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​R U OK? Day encourages Australians to notice the signs of someone struggling

Today is R U OK? Day with the national suicide prevention charity asking Australians to support their friends and family who may be struggling with life, and Trust the Signs, Trust your Gut and ask, “Are you OK?”

Layne Beachley, professional surfer and R U OK? Ambassador, is helping to spread suicide prevention awareness for R U OK? Day. [Source: R U OK?]
Layne Beachley, professional surfer and R U OK? Ambassador, is helping to spread suicide prevention awareness for R U OK? Day. [Source: R U OK?]

A national day of action, the R U OK? Day campaign encourages people to meaningfully connect with loved ones and double-check people are genuinely doing okay with the ups and downs of life.

Data released by the Australian Bureau of Statistics in 2015 found older men over the age of 85 had the highest rate of suicide in Australia, which is double that of teenagers. The suicide rate of 85 year old men and older was 39.3 per 100,000 people.

Additionally, a study between 2000 and 2013 by the International Journal of Geriatric Psychiatry, found that 140 residents had taken their own lives. Nearly 70 percent of the group were male, another 66 percent had depression and nearly 80 percent were experiencing huge life stresses.

Isolation and loneliness is also a prevalent issue among older Australians with many seniors struggling to adapt to living in a nursing home.

Chief Executive Officer of R U OK?, Katherine Newton, says what people say, do and have going on in their life can provide signs to their friends and family about whether they need support them, especially older men in aged care settings.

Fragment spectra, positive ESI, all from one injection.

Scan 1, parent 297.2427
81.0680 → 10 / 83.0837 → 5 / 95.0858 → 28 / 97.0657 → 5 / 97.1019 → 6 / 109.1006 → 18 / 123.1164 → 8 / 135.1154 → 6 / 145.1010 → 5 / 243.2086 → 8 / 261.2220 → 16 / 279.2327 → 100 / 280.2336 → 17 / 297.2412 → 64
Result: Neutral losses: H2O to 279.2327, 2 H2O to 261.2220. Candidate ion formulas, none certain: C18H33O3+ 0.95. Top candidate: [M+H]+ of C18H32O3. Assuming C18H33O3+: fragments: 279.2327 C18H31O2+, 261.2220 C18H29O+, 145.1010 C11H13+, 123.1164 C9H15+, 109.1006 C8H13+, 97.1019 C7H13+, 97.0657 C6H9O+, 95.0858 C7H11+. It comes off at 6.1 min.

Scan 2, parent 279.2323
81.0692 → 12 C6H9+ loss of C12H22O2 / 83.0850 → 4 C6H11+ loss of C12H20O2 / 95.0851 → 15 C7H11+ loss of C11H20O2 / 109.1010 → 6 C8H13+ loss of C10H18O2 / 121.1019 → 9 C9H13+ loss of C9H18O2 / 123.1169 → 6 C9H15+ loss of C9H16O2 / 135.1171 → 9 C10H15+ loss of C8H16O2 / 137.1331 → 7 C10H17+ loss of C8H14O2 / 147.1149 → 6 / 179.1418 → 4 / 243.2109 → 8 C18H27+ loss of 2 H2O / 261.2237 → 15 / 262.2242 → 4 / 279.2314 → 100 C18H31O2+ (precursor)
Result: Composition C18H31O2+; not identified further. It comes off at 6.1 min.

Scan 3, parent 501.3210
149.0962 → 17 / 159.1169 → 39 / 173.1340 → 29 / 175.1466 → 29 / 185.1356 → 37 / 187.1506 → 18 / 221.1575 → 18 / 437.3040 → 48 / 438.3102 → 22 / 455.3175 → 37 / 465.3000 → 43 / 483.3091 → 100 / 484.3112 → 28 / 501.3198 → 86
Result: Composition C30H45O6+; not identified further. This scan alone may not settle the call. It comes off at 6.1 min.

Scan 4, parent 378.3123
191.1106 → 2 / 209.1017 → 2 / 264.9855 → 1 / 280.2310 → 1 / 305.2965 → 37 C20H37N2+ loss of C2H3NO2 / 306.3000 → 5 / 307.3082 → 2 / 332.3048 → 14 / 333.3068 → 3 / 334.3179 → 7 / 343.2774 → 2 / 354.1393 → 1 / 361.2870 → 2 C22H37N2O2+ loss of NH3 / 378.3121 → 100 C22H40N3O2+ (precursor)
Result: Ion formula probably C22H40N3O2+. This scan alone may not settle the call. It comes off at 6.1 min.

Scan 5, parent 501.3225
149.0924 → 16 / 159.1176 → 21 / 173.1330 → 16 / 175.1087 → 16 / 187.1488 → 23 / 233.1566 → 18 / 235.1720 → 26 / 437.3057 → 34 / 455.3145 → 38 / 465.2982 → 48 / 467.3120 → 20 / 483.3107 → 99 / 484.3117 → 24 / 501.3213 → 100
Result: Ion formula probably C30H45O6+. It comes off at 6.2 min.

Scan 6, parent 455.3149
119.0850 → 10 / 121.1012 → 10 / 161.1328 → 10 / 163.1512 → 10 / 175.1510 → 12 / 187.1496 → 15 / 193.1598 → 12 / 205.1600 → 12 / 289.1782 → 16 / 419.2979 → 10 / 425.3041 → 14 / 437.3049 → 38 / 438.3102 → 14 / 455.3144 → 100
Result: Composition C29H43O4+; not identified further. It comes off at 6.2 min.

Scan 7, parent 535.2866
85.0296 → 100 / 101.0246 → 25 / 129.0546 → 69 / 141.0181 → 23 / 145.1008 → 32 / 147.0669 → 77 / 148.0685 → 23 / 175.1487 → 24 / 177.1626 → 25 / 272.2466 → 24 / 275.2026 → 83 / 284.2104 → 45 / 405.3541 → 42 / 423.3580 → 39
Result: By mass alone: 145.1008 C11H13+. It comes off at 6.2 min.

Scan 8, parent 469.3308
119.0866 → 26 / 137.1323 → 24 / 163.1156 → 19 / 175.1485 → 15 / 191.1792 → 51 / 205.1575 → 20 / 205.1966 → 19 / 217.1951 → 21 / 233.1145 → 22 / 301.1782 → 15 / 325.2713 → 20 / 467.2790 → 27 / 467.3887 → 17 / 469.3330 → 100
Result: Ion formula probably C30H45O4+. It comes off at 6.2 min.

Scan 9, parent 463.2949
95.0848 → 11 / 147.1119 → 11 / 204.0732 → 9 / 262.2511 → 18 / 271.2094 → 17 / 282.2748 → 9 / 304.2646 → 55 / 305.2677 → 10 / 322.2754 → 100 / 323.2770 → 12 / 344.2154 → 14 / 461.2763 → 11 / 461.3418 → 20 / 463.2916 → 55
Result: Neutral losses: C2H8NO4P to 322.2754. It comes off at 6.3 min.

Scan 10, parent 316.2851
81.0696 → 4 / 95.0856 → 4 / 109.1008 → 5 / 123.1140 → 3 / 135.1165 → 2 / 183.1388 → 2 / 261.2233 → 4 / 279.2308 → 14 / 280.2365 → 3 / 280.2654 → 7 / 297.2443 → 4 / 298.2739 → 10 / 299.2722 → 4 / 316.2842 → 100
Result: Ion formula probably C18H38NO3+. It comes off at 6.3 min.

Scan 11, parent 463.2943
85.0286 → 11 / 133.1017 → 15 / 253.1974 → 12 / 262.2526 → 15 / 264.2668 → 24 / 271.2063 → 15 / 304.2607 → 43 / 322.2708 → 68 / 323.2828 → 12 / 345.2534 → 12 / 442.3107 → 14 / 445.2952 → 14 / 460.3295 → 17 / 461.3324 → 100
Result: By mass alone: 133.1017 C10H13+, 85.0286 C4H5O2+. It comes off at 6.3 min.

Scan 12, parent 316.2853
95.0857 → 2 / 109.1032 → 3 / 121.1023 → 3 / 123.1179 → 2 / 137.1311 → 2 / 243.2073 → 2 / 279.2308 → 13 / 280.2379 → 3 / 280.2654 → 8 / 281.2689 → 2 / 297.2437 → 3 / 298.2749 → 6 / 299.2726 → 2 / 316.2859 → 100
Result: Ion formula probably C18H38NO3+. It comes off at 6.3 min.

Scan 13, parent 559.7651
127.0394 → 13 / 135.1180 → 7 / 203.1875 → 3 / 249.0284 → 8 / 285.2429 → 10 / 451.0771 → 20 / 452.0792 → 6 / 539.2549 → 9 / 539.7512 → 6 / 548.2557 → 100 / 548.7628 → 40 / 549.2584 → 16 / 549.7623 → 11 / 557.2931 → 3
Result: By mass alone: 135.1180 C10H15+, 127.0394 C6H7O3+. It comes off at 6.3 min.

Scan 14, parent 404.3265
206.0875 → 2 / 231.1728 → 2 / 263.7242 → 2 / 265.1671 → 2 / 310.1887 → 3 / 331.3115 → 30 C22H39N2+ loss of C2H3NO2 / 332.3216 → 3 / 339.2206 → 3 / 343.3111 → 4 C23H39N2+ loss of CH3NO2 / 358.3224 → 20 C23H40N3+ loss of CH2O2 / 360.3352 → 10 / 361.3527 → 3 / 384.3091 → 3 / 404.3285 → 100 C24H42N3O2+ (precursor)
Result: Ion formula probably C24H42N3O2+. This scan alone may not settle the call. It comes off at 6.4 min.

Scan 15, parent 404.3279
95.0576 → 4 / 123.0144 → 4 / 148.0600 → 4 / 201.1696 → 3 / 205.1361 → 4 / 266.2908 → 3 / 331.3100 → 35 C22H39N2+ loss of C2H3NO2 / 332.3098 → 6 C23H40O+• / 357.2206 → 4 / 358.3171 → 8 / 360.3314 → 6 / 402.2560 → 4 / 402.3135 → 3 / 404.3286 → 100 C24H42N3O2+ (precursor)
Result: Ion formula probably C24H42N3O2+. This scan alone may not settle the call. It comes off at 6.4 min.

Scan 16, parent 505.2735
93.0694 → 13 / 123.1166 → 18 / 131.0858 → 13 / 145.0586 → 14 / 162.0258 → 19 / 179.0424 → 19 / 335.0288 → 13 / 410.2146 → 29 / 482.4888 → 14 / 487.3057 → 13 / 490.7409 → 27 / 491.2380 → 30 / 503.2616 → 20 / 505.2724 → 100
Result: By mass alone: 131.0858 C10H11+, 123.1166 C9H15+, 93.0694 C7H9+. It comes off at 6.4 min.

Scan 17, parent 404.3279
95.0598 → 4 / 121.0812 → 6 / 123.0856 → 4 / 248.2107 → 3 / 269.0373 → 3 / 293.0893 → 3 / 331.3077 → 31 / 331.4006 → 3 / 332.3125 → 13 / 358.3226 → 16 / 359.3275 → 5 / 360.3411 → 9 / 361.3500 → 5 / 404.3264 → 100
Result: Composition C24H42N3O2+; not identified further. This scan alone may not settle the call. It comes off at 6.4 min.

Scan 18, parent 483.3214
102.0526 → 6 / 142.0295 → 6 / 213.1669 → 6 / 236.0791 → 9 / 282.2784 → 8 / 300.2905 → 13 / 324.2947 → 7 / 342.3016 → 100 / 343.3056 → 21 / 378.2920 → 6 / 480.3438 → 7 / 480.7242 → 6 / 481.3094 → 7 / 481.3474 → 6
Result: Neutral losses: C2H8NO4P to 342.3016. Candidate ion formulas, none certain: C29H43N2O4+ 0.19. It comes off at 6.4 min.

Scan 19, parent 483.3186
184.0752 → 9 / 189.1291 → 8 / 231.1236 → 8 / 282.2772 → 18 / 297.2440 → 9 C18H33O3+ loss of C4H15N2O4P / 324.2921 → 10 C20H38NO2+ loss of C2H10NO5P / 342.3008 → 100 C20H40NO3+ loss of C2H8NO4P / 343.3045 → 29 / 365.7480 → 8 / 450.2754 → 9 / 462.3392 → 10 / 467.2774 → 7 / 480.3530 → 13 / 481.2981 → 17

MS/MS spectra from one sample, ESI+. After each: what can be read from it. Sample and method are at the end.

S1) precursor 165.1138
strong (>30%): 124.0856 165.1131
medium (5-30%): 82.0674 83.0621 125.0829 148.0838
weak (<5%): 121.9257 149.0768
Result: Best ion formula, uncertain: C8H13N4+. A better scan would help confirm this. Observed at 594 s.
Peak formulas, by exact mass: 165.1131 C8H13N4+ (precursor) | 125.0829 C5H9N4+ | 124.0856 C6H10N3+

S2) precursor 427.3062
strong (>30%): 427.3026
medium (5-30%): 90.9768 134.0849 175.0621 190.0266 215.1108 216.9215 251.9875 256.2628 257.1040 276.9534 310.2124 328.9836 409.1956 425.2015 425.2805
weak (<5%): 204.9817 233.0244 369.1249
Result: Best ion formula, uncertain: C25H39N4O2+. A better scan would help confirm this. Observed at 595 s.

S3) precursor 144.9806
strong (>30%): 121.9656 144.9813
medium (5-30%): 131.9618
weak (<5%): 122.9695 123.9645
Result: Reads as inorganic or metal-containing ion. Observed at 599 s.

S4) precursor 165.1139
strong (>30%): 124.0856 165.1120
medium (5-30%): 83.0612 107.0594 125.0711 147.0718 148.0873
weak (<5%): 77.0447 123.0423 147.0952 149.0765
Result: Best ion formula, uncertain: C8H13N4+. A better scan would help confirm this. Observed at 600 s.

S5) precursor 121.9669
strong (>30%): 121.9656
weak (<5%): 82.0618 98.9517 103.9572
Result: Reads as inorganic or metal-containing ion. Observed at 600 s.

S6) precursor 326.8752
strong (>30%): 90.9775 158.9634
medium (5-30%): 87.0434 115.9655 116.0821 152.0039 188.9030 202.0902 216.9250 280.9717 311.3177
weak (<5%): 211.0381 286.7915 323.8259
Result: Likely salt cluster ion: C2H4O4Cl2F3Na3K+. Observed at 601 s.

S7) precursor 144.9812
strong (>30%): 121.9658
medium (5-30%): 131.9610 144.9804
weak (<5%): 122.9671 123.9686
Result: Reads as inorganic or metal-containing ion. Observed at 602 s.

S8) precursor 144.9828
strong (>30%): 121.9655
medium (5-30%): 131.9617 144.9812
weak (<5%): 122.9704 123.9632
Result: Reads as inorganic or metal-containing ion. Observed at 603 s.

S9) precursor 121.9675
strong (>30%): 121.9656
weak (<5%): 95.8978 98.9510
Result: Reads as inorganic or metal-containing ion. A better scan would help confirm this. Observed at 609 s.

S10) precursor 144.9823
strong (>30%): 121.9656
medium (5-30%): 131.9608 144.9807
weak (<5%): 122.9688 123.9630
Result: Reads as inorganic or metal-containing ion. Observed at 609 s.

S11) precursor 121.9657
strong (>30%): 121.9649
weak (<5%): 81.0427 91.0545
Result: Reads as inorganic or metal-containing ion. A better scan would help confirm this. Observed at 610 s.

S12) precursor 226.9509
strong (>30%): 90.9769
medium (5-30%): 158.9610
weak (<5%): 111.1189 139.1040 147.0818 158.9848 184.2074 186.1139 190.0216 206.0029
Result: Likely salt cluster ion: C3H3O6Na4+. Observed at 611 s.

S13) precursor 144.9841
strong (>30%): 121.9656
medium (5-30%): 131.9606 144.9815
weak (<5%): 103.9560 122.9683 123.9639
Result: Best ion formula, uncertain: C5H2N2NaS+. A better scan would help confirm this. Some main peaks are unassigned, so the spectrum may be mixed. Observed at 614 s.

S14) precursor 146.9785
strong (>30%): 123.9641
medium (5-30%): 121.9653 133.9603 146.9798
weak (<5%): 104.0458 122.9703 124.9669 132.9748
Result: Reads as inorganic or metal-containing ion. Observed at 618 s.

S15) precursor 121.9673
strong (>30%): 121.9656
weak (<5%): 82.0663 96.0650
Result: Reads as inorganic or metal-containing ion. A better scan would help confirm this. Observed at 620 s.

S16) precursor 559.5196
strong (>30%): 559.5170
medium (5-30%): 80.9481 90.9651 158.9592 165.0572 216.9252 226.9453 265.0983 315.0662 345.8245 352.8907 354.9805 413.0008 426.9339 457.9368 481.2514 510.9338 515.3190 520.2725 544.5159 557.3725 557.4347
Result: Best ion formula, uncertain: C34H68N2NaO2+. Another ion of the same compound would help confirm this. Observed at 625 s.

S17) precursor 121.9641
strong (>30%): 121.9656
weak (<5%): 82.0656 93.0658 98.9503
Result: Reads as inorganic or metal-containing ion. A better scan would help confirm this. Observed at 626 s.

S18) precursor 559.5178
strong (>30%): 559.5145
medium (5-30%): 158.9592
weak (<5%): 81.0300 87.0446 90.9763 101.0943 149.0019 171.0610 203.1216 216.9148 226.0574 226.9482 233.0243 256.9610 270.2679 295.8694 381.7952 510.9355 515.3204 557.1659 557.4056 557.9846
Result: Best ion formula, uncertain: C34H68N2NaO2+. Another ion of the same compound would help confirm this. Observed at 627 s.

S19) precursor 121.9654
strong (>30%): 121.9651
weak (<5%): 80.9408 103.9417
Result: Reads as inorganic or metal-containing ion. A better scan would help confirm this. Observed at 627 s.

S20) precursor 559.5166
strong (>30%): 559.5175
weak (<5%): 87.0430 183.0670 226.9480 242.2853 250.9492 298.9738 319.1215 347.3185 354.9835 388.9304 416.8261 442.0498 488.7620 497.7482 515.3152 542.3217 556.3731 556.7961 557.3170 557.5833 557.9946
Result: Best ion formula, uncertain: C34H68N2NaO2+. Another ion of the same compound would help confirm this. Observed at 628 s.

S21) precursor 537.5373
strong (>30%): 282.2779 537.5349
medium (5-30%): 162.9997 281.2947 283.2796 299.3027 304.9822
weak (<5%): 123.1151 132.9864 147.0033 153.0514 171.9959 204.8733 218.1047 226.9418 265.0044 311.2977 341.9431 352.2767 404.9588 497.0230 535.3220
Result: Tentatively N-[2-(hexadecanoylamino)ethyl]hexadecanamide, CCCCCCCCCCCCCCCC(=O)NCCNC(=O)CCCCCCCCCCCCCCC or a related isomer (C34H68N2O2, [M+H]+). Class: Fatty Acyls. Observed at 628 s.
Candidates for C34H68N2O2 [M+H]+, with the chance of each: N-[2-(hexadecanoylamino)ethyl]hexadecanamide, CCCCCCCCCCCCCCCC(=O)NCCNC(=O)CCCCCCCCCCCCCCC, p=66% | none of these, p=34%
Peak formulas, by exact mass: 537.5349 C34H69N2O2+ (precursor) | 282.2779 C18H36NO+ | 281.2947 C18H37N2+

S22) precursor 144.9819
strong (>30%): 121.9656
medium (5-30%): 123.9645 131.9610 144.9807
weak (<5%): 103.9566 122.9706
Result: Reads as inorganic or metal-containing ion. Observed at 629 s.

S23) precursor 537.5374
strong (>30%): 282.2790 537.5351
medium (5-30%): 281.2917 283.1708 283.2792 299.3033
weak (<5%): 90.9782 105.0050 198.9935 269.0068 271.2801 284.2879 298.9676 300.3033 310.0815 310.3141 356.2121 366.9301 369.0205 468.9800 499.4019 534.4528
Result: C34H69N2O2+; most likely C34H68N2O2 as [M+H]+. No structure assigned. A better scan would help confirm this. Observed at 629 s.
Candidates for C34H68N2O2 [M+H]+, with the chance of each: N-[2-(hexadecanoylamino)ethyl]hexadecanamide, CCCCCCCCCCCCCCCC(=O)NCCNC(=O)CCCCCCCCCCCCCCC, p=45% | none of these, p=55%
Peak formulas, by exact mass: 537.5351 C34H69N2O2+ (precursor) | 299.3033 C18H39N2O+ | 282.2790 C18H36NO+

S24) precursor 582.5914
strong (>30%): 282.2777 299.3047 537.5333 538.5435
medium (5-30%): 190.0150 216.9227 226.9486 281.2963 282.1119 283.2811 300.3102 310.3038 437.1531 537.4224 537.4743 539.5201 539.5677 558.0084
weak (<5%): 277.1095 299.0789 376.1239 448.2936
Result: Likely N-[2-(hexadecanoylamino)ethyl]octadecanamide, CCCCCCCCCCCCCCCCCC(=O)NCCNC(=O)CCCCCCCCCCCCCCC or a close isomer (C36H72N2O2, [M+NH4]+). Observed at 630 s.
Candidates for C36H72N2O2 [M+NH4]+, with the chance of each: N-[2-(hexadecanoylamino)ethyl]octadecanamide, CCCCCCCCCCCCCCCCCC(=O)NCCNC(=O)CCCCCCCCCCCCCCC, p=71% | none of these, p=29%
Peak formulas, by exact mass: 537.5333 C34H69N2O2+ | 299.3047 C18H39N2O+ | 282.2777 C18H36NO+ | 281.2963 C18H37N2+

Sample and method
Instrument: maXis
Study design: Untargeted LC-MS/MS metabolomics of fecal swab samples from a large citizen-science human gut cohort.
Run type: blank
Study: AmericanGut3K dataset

“We know the majority of Australians believe talking to someone who’s struggling can make a difference. But what we’re hearing is that people aren’t sure when is the right time to have an R U OK? conversation,” says Ms Newton.

“Signs can be subtle changes in verbal or non-verbal behaviour. You might spot a loved one having unusual mood swings, changes in sleep, or a mate might be withdrawing from social situations.

“We’re encouraging people to look out for those cues. We should also make a conscious effort to reach out to someone going through significant life changes.

“This R U OK? Day, we want to empower people to trust their gut instinct and ask the question as soon as they spot the signs that someone might be struggling with life.”

R U OK? also released information from research they commissioned, which found that nearly two-thirds of Australians (63 percent) were not confident they knew the signs of someone struggling with life.

The survey also found that 41 percent of participants had not asked someone if they were doing okay because they weren’t sure of the signs.

Luckily, the survey showed that 49 percent of participants believe they would be more confident starting conversation if they knew the signs.

R U OK? recently undertook a nine week Trust the Sign Tour to spread awareness and increase people’s confidence in noticing signs of distress from their loved ones.

The tour finished today in Sydney after engaging with 24 communities with educational experiences exploring signs and suggesting ways to start the conversation.

R U OK? is encouraging all Australians to learn the signs, download a practical toolkit and have regular meaningful conversations across their communities. 

For more information on how to get involved or notice the signs of someone struggling with life can be found on the R U OK? website here, or for 24/7 support contact Lifeline on 13 11 14.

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